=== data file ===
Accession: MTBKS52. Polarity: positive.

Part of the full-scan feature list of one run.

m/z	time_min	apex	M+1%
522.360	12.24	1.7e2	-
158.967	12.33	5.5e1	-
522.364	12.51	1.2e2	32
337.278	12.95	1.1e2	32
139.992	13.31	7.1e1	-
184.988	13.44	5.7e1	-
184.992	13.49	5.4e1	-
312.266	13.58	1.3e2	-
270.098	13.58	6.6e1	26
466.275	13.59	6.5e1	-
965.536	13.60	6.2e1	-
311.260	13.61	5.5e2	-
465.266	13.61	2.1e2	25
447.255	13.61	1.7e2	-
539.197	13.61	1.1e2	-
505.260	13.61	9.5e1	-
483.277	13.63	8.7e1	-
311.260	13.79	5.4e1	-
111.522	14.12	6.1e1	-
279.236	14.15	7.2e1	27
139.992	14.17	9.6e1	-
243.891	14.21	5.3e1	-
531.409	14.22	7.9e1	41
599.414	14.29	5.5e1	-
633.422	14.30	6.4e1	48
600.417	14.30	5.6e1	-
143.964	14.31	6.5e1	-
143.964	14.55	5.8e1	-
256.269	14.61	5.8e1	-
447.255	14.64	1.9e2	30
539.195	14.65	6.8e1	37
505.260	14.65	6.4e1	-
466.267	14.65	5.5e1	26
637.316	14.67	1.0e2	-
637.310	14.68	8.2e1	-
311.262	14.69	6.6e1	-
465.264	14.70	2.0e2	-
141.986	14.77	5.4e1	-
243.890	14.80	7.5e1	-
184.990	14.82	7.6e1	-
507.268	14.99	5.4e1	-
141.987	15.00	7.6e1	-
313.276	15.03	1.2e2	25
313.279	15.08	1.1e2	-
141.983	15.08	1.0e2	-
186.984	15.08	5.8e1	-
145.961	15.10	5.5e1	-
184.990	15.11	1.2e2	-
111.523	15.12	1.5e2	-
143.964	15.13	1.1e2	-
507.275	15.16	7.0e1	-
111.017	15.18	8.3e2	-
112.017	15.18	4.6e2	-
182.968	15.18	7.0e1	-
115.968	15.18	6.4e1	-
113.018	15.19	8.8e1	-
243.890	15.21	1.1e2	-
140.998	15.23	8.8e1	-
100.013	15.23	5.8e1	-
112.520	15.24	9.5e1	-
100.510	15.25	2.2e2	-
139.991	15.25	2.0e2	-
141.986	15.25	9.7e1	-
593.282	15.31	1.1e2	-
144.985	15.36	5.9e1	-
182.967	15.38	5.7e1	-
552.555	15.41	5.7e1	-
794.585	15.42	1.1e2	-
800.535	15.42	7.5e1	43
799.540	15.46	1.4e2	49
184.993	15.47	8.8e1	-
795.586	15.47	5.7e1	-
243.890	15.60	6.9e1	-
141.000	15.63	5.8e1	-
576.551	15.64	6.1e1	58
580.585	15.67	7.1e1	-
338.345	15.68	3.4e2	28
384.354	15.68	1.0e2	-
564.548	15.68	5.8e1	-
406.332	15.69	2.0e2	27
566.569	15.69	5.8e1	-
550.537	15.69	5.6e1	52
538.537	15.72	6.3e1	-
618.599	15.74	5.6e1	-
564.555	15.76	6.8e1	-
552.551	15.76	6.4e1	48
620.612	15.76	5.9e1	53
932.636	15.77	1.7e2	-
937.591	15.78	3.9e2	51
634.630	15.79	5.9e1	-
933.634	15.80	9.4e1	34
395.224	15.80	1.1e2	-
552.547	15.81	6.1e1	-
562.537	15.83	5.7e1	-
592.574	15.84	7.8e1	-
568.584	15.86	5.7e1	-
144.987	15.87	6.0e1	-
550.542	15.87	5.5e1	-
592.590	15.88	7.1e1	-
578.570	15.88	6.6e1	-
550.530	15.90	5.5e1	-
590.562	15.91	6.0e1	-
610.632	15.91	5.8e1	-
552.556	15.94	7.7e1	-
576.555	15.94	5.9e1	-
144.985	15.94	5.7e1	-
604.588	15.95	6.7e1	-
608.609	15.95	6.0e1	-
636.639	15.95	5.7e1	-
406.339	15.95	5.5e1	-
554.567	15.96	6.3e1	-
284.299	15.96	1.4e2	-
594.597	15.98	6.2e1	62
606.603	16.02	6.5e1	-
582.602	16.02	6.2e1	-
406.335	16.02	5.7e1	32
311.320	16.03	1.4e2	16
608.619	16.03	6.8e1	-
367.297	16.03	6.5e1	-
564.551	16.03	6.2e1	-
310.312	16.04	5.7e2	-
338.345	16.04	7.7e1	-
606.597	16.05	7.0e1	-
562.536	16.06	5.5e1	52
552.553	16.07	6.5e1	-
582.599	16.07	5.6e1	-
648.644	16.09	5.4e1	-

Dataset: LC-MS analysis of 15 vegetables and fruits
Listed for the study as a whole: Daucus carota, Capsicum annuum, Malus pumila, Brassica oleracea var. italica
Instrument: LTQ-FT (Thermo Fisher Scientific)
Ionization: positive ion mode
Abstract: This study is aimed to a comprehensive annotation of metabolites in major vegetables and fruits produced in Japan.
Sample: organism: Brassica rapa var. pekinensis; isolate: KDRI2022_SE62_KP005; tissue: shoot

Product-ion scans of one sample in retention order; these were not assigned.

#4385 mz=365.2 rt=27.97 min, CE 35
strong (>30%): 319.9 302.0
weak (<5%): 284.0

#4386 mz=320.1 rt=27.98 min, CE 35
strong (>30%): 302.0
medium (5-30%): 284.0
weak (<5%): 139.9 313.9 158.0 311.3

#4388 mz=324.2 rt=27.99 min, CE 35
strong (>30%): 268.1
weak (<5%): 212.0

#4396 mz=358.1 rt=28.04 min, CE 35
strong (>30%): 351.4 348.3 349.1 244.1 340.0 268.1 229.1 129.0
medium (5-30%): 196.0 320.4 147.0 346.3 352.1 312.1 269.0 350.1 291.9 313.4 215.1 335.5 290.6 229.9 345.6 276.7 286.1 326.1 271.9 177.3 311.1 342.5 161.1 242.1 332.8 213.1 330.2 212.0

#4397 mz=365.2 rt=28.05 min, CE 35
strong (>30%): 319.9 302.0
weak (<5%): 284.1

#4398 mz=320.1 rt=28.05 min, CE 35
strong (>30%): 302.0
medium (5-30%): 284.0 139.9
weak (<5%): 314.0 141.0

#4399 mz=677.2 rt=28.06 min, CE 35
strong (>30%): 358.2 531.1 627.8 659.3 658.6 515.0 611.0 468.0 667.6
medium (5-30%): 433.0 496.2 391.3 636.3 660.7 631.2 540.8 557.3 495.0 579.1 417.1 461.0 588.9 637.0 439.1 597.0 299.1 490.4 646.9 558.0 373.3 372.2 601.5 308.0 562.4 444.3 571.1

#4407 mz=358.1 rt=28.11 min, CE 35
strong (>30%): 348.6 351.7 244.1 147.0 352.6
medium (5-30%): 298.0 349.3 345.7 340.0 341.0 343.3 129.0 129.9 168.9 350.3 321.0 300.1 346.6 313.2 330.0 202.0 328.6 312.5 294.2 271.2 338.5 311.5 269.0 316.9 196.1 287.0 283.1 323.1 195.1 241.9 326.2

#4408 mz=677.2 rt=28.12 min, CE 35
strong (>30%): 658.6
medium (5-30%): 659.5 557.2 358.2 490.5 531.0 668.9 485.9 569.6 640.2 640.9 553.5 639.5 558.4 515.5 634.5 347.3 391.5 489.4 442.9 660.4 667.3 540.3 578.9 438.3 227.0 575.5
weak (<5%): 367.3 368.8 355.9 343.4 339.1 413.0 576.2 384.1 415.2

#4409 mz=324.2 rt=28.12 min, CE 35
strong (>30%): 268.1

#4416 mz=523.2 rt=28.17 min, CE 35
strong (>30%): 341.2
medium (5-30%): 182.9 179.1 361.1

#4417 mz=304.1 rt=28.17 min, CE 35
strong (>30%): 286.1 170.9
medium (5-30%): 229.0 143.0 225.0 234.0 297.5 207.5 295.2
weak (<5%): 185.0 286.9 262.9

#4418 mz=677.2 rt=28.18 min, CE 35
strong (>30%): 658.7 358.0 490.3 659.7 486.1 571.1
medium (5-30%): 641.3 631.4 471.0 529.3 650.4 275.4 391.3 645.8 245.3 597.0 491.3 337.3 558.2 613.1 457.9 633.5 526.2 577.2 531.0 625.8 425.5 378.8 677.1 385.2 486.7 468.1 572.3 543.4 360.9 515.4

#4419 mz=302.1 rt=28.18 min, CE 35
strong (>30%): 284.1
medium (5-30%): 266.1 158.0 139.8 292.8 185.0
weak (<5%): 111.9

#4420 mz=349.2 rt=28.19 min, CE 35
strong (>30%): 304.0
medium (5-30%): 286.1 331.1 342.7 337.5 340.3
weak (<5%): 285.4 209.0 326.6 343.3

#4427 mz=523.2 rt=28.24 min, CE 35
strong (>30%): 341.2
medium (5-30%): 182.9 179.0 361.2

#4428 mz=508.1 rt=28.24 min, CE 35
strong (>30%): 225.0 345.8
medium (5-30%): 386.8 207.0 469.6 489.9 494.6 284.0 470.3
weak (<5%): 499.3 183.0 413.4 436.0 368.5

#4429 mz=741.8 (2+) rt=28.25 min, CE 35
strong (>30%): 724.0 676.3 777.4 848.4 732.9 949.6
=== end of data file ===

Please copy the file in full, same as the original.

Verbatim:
Accession: MTBKS52. Polarity: positive.

Part of the full-scan feature list of one run.

m/z	time_min	apex	M+1%
522.360	12.24	1.7e2	-
158.967	12.33	5.5e1	-
522.364	12.51	1.2e2	32
337.278	12.95	1.1e2	32
139.992	13.31	7.1e1	-
184.988	13.44	5.7e1	-
184.992	13.49	5.4e1	-
312.266	13.58	1.3e2	-
270.098	13.58	6.6e1	26
466.275	13.59	6.5e1	-
965.536	13.60	6.2e1	-
311.260	13.61	5.5e2	-
465.266	13.61	2.1e2	25
447.255	13.61	1.7e2	-
539.197	13.61	1.1e2	-
505.260	13.61	9.5e1	-
483.277	13.63	8.7e1	-
311.260	13.79	5.4e1	-
111.522	14.12	6.1e1	-
279.236	14.15	7.2e1	27
139.992	14.17	9.6e1	-
243.891	14.21	5.3e1	-
531.409	14.22	7.9e1	41
599.414	14.29	5.5e1	-
633.422	14.30	6.4e1	48
600.417	14.30	5.6e1	-
143.964	14.31	6.5e1	-
143.964	14.55	5.8e1	-
256.269	14.61	5.8e1	-
447.255	14.64	1.9e2	30
539.195	14.65	6.8e1	37
505.260	14.65	6.4e1	-
466.267	14.65	5.5e1	26
637.316	14.67	1.0e2	-
637.310	14.68	8.2e1	-
311.262	14.69	6.6e1	-
465.264	14.70	2.0e2	-
141.986	14.77	5.4e1	-
243.890	14.80	7.5e1	-
184.990	14.82	7.6e1	-
507.268	14.99	5.4e1	-
141.987	15.00	7.6e1	-
313.276	15.03	1.2e2	25
313.279	15.08	1.1e2	-
141.983	15.08	1.0e2	-
186.984	15.08	5.8e1	-
145.961	15.10	5.5e1	-
184.990	15.11	1.2e2	-
111.523	15.12	1.5e2	-
143.964	15.13	1.1e2	-
507.275	15.16	7.0e1	-
111.017	15.18	8.3e2	-
112.017	15.18	4.6e2	-
182.968	15.18	7.0e1	-
115.968	15.18	6.4e1	-
113.018	15.19	8.8e1	-
243.890	15.21	1.1e2	-
140.998	15.23	8.8e1	-
100.013	15.23	5.8e1	-
112.520	15.24	9.5e1	-
100.510	15.25	2.2e2	-
139.991	15.25	2.0e2	-
141.986	15.25	9.7e1	-
593.282	15.31	1.1e2	-
144.985	15.36	5.9e1	-
182.967	15.38	5.7e1	-
552.555	15.41	5.7e1	-
794.585	15.42	1.1e2	-
800.535	15.42	7.5e1	43
799.540	15.46	1.4e2	49
184.993	15.47	8.8e1	-
795.586	15.47	5.7e1	-
243.890	15.60	6.9e1	-
141.000	15.63	5.8e1	-
576.551	15.64	6.1e1	58
580.585	15.67	7.1e1	-
338.345	15.68	3.4e2	28
384.354	15.68	1.0e2	-
564.548	15.68	5.8e1	-
406.332	15.69	2.0e2	27
566.569	15.69	5.8e1	-
550.537	15.69	5.6e1	52
538.537	15.72	6.3e1	-
618.599	15.74	5.6e1	-
564.555	15.76	6.8e1	-
552.551	15.76	6.4e1	48
620.612	15.76	5.9e1	53
932.636	15.77	1.7e2	-
937.591	15.78	3.9e2	51
634.630	15.79	5.9e1	-
933.634	15.80	9.4e1	34
395.224	15.80	1.1e2	-
552.547	15.81	6.1e1	-
562.537	15.83	5.7e1	-
592.574	15.84	7.8e1	-
568.584	15.86	5.7e1	-
144.987	15.87	6.0e1	-
550.542	15.87	5.5e1	-
592.590	15.88	7.1e1	-
578.570	15.88	6.6e1	-
550.530	15.90	5.5e1	-
590.562	15.91	6.0e1	-
610.632	15.91	5.8e1	-
552.556	15.94	7.7e1	-
576.555	15.94	5.9e1	-
144.985	15.94	5.7e1	-
604.588	15.95	6.7e1	-
608.609	15.95	6.0e1	-
636.639	15.95	5.7e1	-
406.339	15.95	5.5e1	-
554.567	15.96	6.3e1	-
284.299	15.96	1.4e2	-
594.597	15.98	6.2e1	62
606.603	16.02	6.5e1	-
582.602	16.02	6.2e1	-
406.335	16.02	5.7e1	32
311.320	16.03	1.4e2	16
608.619	16.03	6.8e1	-
367.297	16.03	6.5e1	-
564.551	16.03	6.2e1	-
310.312	16.04	5.7e2	-
338.345	16.04	7.7e1	-
606.597	16.05	7.0e1	-
562.536	16.06	5.5e1	52
552.553	16.07	6.5e1	-
582.599	16.07	5.6e1	-
648.644	16.09	5.4e1	-

Dataset: LC-MS analysis of 15 vegetables and fruits
Listed for the study as a whole: Daucus carota, Capsicum annuum, Malus pumila, Brassica oleracea var. italica
Instrument: LTQ-FT (Thermo Fisher Scientific)
Ionization: positive ion mode
Abstract: This study is aimed to a comprehensive annotation of metabolites in major vegetables and fruits produced in Japan.
Sample: organism: Brassica rapa var. pekinensis; isolate: KDRI2022_SE62_KP005; tissue: shoot

Product-ion scans of one sample in retention order; these were not assigned.

#4385 mz=365.2 rt=27.97 min, CE 35
strong (>30%): 319.9 302.0
weak (<5%): 284.0

#4386 mz=320.1 rt=27.98 min, CE 35
strong (>30%): 302.0
medium (5-30%): 284.0
weak (<5%): 139.9 313.9 158.0 311.3

#4388 mz=324.2 rt=27.99 min, CE 35
strong (>30%): 268.1
weak (<5%): 212.0

#4396 mz=358.1 rt=28.04 min, CE 35
strong (>30%): 351.4 348.3 349.1 244.1 340.0 268.1 229.1 129.0
medium (5-30%): 196.0 320.4 147.0 346.3 352.1 312.1 269.0 350.1 291.9 313.4 215.1 335.5 290.6 229.9 345.6 276.7 286.1 326.1 271.9 177.3 311.1 342.5 161.1 242.1 332.8 213.1 330.2 212.0

#4397 mz=365.2 rt=28.05 min, CE 35
strong (>30%): 319.9 302.0
weak (<5%): 284.1

#4398 mz=320.1 rt=28.05 min, CE 35
strong (>30%): 302.0
medium (5-30%): 284.0 139.9
weak (<5%): 314.0 141.0

#4399 mz=677.2 rt=28.06 min, CE 35
strong (>30%): 358.2 531.1 627.8 659.3 658.6 515.0 611.0 468.0 667.6
medium (5-30%): 433.0 496.2 391.3 636.3 660.7 631.2 540.8 557.3 495.0 579.1 417.1 461.0 588.9 637.0 439.1 597.0 299.1 490.4 646.9 558.0 373.3 372.2 601.5 308.0 562.4 444.3 571.1

#4407 mz=358.1 rt=28.11 min, CE 35
strong (>30%): 348.6 351.7 244.1 147.0 352.6
medium (5-30%): 298.0 349.3 345.7 340.0 341.0 343.3 129.0 129.9 168.9 350.3 321.0 300.1 346.6 313.2 330.0 202.0 328.6 312.5 294.2 271.2 338.5 311.5 269.0 316.9 196.1 287.0 283.1 323.1 195.1 241.9 326.2

#4408 mz=677.2 rt=28.12 min, CE 35
strong (>30%): 658.6
medium (5-30%): 659.5 557.2 358.2 490.5 531.0 668.9 485.9 569.6 640.2 640.9 553.5 639.5 558.4 515.5 634.5 347.3 391.5 489.4 442.9 660.4 667.3 540.3 578.9 438.3 227.0 575.5
weak (<5%): 367.3 368.8 355.9 343.4 339.1 413.0 576.2 384.1 415.2

#4409 mz=324.2 rt=28.12 min, CE 35
strong (>30%): 268.1

#4416 mz=523.2 rt=28.17 min, CE 35
strong (>30%): 341.2
medium (5-30%): 182.9 179.1 361.1

#4417 mz=304.1 rt=28.17 min, CE 35
strong (>30%): 286.1 170.9
medium (5-30%): 229.0 143.0 225.0 234.0 297.5 207.5 295.2
weak (<5%): 185.0 286.9 262.9

#4418 mz=677.2 rt=28.18 min, CE 35
strong (>30%): 658.7 358.0 490.3 659.7 486.1 571.1
medium (5-30%): 641.3 631.4 471.0 529.3 650.4 275.4 391.3 645.8 245.3 597.0 491.3 337.3 558.2 613.1 457.9 633.5 526.2 577.2 531.0 625.8 425.5 378.8 677.1 385.2 486.7 468.1 572.3 543.4 360.9 515.4

#4419 mz=302.1 rt=28.18 min, CE 35
strong (>30%): 284.1
medium (5-30%): 266.1 158.0 139.8 292.8 185.0
weak (<5%): 111.9

#4420 mz=349.2 rt=28.19 min, CE 35
strong (>30%): 304.0
medium (5-30%): 286.1 331.1 342.7 337.5 340.3
weak (<5%): 285.4 209.0 326.6 343.3

#4427 mz=523.2 rt=28.24 min, CE 35
strong (>30%): 341.2
medium (5-30%): 182.9 179.0 361.2

#4428 mz=508.1 rt=28.24 min, CE 35
strong (>30%): 225.0 345.8
medium (5-30%): 386.8 207.0 469.6 489.9 494.6 284.0 470.3
weak (<5%): 499.3 183.0 413.4 436.0 368.5

#4429 mz=741.8 (2+) rt=28.25 min, CE 35
strong (>30%): 724.0 676.3 777.4 848.4 732.9 949.6